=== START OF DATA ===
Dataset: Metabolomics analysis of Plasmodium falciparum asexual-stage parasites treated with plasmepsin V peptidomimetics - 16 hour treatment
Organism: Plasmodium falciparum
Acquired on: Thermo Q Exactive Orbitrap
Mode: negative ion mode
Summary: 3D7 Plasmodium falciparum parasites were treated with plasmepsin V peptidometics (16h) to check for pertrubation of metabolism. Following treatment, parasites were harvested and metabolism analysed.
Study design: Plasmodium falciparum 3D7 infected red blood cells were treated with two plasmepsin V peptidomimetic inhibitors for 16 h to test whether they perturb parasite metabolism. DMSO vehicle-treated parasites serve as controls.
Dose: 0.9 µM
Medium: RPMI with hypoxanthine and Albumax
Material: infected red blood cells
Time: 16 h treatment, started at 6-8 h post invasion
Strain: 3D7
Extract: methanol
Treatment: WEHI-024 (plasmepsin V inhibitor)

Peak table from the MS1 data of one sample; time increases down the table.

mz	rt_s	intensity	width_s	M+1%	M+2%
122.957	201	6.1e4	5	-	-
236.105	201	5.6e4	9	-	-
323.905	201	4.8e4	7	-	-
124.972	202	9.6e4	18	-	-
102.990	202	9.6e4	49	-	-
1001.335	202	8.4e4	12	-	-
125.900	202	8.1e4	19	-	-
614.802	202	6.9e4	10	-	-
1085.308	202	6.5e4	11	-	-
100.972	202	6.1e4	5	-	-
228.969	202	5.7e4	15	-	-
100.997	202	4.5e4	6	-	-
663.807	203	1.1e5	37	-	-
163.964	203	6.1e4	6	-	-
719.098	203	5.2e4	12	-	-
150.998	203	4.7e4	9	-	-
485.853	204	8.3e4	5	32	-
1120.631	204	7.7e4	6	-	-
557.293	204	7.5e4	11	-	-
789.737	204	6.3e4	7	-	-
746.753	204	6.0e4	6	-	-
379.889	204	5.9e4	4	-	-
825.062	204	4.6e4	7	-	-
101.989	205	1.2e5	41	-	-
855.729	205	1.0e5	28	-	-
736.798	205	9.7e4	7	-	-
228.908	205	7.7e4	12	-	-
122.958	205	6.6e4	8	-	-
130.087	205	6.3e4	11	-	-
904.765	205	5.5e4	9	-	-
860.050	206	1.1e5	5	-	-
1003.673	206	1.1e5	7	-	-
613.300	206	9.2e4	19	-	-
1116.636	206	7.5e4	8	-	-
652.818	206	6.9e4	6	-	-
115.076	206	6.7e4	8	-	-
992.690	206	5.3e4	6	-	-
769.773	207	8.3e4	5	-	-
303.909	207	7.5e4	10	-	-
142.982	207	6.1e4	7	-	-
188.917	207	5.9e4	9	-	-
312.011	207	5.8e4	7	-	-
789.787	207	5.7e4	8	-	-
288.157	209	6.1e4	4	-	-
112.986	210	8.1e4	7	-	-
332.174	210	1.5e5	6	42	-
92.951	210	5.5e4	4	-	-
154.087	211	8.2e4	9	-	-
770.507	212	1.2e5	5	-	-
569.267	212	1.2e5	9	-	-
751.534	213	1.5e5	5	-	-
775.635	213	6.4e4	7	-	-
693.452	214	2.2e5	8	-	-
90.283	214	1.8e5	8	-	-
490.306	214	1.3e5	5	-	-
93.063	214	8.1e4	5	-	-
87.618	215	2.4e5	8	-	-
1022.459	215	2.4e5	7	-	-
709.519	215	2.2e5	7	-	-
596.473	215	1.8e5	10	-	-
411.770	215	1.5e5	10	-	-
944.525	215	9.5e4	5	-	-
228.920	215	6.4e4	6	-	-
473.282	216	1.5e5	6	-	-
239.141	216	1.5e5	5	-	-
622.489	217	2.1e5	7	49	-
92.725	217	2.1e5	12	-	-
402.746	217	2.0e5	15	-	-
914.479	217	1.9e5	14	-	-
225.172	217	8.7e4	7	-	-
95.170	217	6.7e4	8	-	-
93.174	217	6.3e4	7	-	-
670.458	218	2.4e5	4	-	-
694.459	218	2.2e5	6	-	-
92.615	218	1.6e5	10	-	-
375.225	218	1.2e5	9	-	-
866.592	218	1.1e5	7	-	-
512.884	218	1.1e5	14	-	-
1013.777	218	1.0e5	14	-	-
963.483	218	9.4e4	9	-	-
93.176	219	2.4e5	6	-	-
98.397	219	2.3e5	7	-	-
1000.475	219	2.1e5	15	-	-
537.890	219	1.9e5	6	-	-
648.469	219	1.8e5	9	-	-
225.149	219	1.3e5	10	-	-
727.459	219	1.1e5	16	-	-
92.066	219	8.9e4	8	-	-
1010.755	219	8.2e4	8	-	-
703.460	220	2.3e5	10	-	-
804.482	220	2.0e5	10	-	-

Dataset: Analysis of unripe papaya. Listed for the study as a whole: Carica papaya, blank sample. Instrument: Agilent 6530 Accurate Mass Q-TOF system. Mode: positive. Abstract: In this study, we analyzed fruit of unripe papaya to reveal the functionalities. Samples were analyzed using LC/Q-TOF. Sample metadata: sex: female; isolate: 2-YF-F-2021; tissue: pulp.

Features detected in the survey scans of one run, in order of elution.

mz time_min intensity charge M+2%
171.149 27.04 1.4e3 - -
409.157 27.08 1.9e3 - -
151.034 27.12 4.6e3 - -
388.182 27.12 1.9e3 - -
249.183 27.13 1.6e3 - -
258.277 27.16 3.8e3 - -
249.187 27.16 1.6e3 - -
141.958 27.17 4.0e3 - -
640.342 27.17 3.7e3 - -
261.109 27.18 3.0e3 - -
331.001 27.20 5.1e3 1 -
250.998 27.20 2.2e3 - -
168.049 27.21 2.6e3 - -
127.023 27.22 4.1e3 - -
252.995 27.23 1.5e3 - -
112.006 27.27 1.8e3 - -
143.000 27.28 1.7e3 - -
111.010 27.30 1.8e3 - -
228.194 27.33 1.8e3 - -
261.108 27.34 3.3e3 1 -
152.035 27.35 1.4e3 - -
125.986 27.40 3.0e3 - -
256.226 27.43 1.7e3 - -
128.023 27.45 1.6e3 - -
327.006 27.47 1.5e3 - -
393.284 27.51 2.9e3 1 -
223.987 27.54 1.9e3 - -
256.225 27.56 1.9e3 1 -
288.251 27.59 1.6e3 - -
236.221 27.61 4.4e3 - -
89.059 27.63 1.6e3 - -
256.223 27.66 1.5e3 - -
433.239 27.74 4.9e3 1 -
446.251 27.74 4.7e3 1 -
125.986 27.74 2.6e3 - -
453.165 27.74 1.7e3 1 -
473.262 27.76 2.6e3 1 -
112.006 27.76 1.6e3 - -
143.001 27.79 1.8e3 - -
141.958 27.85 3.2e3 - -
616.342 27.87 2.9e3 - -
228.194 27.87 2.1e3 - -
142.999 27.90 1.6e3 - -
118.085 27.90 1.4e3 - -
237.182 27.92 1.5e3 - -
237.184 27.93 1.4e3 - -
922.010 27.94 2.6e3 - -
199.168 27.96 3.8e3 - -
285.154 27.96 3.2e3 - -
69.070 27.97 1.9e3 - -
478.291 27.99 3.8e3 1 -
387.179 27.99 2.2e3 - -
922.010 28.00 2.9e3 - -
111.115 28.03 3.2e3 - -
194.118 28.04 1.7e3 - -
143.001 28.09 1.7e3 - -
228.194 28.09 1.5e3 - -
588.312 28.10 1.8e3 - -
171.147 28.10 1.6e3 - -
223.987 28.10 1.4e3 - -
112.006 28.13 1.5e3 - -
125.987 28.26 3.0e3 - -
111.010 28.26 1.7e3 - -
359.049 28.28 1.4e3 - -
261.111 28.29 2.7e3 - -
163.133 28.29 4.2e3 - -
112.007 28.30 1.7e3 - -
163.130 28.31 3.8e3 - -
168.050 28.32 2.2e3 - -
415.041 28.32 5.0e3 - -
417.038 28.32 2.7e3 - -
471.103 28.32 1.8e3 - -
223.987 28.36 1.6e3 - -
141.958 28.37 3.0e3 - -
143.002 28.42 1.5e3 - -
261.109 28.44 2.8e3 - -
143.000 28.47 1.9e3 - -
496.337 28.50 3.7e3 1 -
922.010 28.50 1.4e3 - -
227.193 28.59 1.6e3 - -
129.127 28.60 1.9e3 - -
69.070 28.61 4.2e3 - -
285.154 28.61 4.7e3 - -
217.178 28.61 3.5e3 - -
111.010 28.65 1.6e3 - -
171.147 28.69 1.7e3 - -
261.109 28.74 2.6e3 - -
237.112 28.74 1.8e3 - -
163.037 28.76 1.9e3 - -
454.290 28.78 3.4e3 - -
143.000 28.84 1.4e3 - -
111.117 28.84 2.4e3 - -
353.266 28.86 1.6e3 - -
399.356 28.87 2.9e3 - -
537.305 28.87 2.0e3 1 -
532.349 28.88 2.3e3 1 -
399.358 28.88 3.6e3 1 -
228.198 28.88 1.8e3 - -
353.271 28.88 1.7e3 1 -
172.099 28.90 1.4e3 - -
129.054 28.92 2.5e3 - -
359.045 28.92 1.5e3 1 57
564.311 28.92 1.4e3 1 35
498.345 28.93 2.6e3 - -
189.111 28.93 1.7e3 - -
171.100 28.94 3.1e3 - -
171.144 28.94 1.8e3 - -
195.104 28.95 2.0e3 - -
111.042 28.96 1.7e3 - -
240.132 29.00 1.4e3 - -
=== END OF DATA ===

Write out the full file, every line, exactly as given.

Dataset: Metabolomics analysis of Plasmodium falciparum asexual-stage parasites treated with plasmepsin V peptidomimetics - 16 hour treatment
Organism: Plasmodium falciparum
Acquired on: Thermo Q Exactive Orbitrap
Mode: negative ion mode
Summary: 3D7 Plasmodium falciparum parasites were treated with plasmepsin V peptidometics (16h) to check for pertrubation of metabolism. Following treatment, parasites were harvested and metabolism analysed.
Study design: Plasmodium falciparum 3D7 infected red blood cells were treated with two plasmepsin V peptidomimetic inhibitors for 16 h to test whether they perturb parasite metabolism. DMSO vehicle-treated parasites serve as controls.
Dose: 0.9 µM
Medium: RPMI with hypoxanthine and Albumax
Material: infected red blood cells
Time: 16 h treatment, started at 6-8 h post invasion
Strain: 3D7
Extract: methanol
Treatment: WEHI-024 (plasmepsin V inhibitor)

Peak table from the MS1 data of one sample; time increases down the table.

mz	rt_s	intensity	width_s	M+1%	M+2%
122.957	201	6.1e4	5	-	-
236.105	201	5.6e4	9	-	-
323.905	201	4.8e4	7	-	-
124.972	202	9.6e4	18	-	-
102.990	202	9.6e4	49	-	-
1001.335	202	8.4e4	12	-	-
125.900	202	8.1e4	19	-	-
614.802	202	6.9e4	10	-	-
1085.308	202	6.5e4	11	-	-
100.972	202	6.1e4	5	-	-
228.969	202	5.7e4	15	-	-
100.997	202	4.5e4	6	-	-
663.807	203	1.1e5	37	-	-
163.964	203	6.1e4	6	-	-
719.098	203	5.2e4	12	-	-
150.998	203	4.7e4	9	-	-
485.853	204	8.3e4	5	32	-
1120.631	204	7.7e4	6	-	-
557.293	204	7.5e4	11	-	-
789.737	204	6.3e4	7	-	-
746.753	204	6.0e4	6	-	-
379.889	204	5.9e4	4	-	-
825.062	204	4.6e4	7	-	-
101.989	205	1.2e5	41	-	-
855.729	205	1.0e5	28	-	-
736.798	205	9.7e4	7	-	-
228.908	205	7.7e4	12	-	-
122.958	205	6.6e4	8	-	-
130.087	205	6.3e4	11	-	-
904.765	205	5.5e4	9	-	-
860.050	206	1.1e5	5	-	-
1003.673	206	1.1e5	7	-	-
613.300	206	9.2e4	19	-	-
1116.636	206	7.5e4	8	-	-
652.818	206	6.9e4	6	-	-
115.076	206	6.7e4	8	-	-
992.690	206	5.3e4	6	-	-
769.773	207	8.3e4	5	-	-
303.909	207	7.5e4	10	-	-
142.982	207	6.1e4	7	-	-
188.917	207	5.9e4	9	-	-
312.011	207	5.8e4	7	-	-
789.787	207	5.7e4	8	-	-
288.157	209	6.1e4	4	-	-
112.986	210	8.1e4	7	-	-
332.174	210	1.5e5	6	42	-
92.951	210	5.5e4	4	-	-
154.087	211	8.2e4	9	-	-
770.507	212	1.2e5	5	-	-
569.267	212	1.2e5	9	-	-
751.534	213	1.5e5	5	-	-
775.635	213	6.4e4	7	-	-
693.452	214	2.2e5	8	-	-
90.283	214	1.8e5	8	-	-
490.306	214	1.3e5	5	-	-
93.063	214	8.1e4	5	-	-
87.618	215	2.4e5	8	-	-
1022.459	215	2.4e5	7	-	-
709.519	215	2.2e5	7	-	-
596.473	215	1.8e5	10	-	-
411.770	215	1.5e5	10	-	-
944.525	215	9.5e4	5	-	-
228.920	215	6.4e4	6	-	-
473.282	216	1.5e5	6	-	-
239.141	216	1.5e5	5	-	-
622.489	217	2.1e5	7	49	-
92.725	217	2.1e5	12	-	-
402.746	217	2.0e5	15	-	-
914.479	217	1.9e5	14	-	-
225.172	217	8.7e4	7	-	-
95.170	217	6.7e4	8	-	-
93.174	217	6.3e4	7	-	-
670.458	218	2.4e5	4	-	-
694.459	218	2.2e5	6	-	-
92.615	218	1.6e5	10	-	-
375.225	218	1.2e5	9	-	-
866.592	218	1.1e5	7	-	-
512.884	218	1.1e5	14	-	-
1013.777	218	1.0e5	14	-	-
963.483	218	9.4e4	9	-	-
93.176	219	2.4e5	6	-	-
98.397	219	2.3e5	7	-	-
1000.475	219	2.1e5	15	-	-
537.890	219	1.9e5	6	-	-
648.469	219	1.8e5	9	-	-
225.149	219	1.3e5	10	-	-
727.459	219	1.1e5	16	-	-
92.066	219	8.9e4	8	-	-
1010.755	219	8.2e4	8	-	-
703.460	220	2.3e5	10	-	-
804.482	220	2.0e5	10	-	-

Dataset: Analysis of unripe papaya. Listed for the study as a whole: Carica papaya, blank sample. Instrument: Agilent 6530 Accurate Mass Q-TOF system. Mode: positive. Abstract: In this study, we analyzed fruit of unripe papaya to reveal the functionalities. Samples were analyzed using LC/Q-TOF. Sample metadata: sex: female; isolate: 2-YF-F-2021; tissue: pulp.

Features detected in the survey scans of one run, in order of elution.

mz time_min intensity charge M+2%
171.149 27.04 1.4e3 - -
409.157 27.08 1.9e3 - -
151.034 27.12 4.6e3 - -
388.182 27.12 1.9e3 - -
249.183 27.13 1.6e3 - -
258.277 27.16 3.8e3 - -
249.187 27.16 1.6e3 - -
141.958 27.17 4.0e3 - -
640.342 27.17 3.7e3 - -
261.109 27.18 3.0e3 - -
331.001 27.20 5.1e3 1 -
250.998 27.20 2.2e3 - -
168.049 27.21 2.6e3 - -
127.023 27.22 4.1e3 - -
252.995 27.23 1.5e3 - -
112.006 27.27 1.8e3 - -
143.000 27.28 1.7e3 - -
111.010 27.30 1.8e3 - -
228.194 27.33 1.8e3 - -
261.108 27.34 3.3e3 1 -
152.035 27.35 1.4e3 - -
125.986 27.40 3.0e3 - -
256.226 27.43 1.7e3 - -
128.023 27.45 1.6e3 - -
327.006 27.47 1.5e3 - -
393.284 27.51 2.9e3 1 -
223.987 27.54 1.9e3 - -
256.225 27.56 1.9e3 1 -
288.251 27.59 1.6e3 - -
236.221 27.61 4.4e3 - -
89.059 27.63 1.6e3 - -
256.223 27.66 1.5e3 - -
433.239 27.74 4.9e3 1 -
446.251 27.74 4.7e3 1 -
125.986 27.74 2.6e3 - -
453.165 27.74 1.7e3 1 -
473.262 27.76 2.6e3 1 -
112.006 27.76 1.6e3 - -
143.001 27.79 1.8e3 - -
141.958 27.85 3.2e3 - -
616.342 27.87 2.9e3 - -
228.194 27.87 2.1e3 - -
142.999 27.90 1.6e3 - -
118.085 27.90 1.4e3 - -
237.182 27.92 1.5e3 - -
237.184 27.93 1.4e3 - -
922.010 27.94 2.6e3 - -
199.168 27.96 3.8e3 - -
285.154 27.96 3.2e3 - -
69.070 27.97 1.9e3 - -
478.291 27.99 3.8e3 1 -
387.179 27.99 2.2e3 - -
922.010 28.00 2.9e3 - -
111.115 28.03 3.2e3 - -
194.118 28.04 1.7e3 - -
143.001 28.09 1.7e3 - -
228.194 28.09 1.5e3 - -
588.312 28.10 1.8e3 - -
171.147 28.10 1.6e3 - -
223.987 28.10 1.4e3 - -
112.006 28.13 1.5e3 - -
125.987 28.26 3.0e3 - -
111.010 28.26 1.7e3 - -
359.049 28.28 1.4e3 - -
261.111 28.29 2.7e3 - -
163.133 28.29 4.2e3 - -
112.007 28.30 1.7e3 - -
163.130 28.31 3.8e3 - -
168.050 28.32 2.2e3 - -
415.041 28.32 5.0e3 - -
417.038 28.32 2.7e3 - -
471.103 28.32 1.8e3 - -
223.987 28.36 1.6e3 - -
141.958 28.37 3.0e3 - -
143.002 28.42 1.5e3 - -
261.109 28.44 2.8e3 - -
143.000 28.47 1.9e3 - -
496.337 28.50 3.7e3 1 -
922.010 28.50 1.4e3 - -
227.193 28.59 1.6e3 - -
129.127 28.60 1.9e3 - -
69.070 28.61 4.2e3 - -
285.154 28.61 4.7e3 - -
217.178 28.61 3.5e3 - -
111.010 28.65 1.6e3 - -
171.147 28.69 1.7e3 - -
261.109 28.74 2.6e3 - -
237.112 28.74 1.8e3 - -
163.037 28.76 1.9e3 - -
454.290 28.78 3.4e3 - -
143.000 28.84 1.4e3 - -
111.117 28.84 2.4e3 - -
353.266 28.86 1.6e3 - -
399.356 28.87 2.9e3 - -
537.305 28.87 2.0e3 1 -
532.349 28.88 2.3e3 1 -
399.358 28.88 3.6e3 1 -
228.198 28.88 1.8e3 - -
353.271 28.88 1.7e3 1 -
172.099 28.90 1.4e3 - -
129.054 28.92 2.5e3 - -
359.045 28.92 1.5e3 1 57
564.311 28.92 1.4e3 1 35
498.345 28.93 2.6e3 - -
189.111 28.93 1.7e3 - -
171.100 28.94 3.1e3 - -
171.144 28.94 1.8e3 - -
195.104 28.95 2.0e3 - -
111.042 28.96 1.7e3 - -
240.132 29.00 1.4e3 - -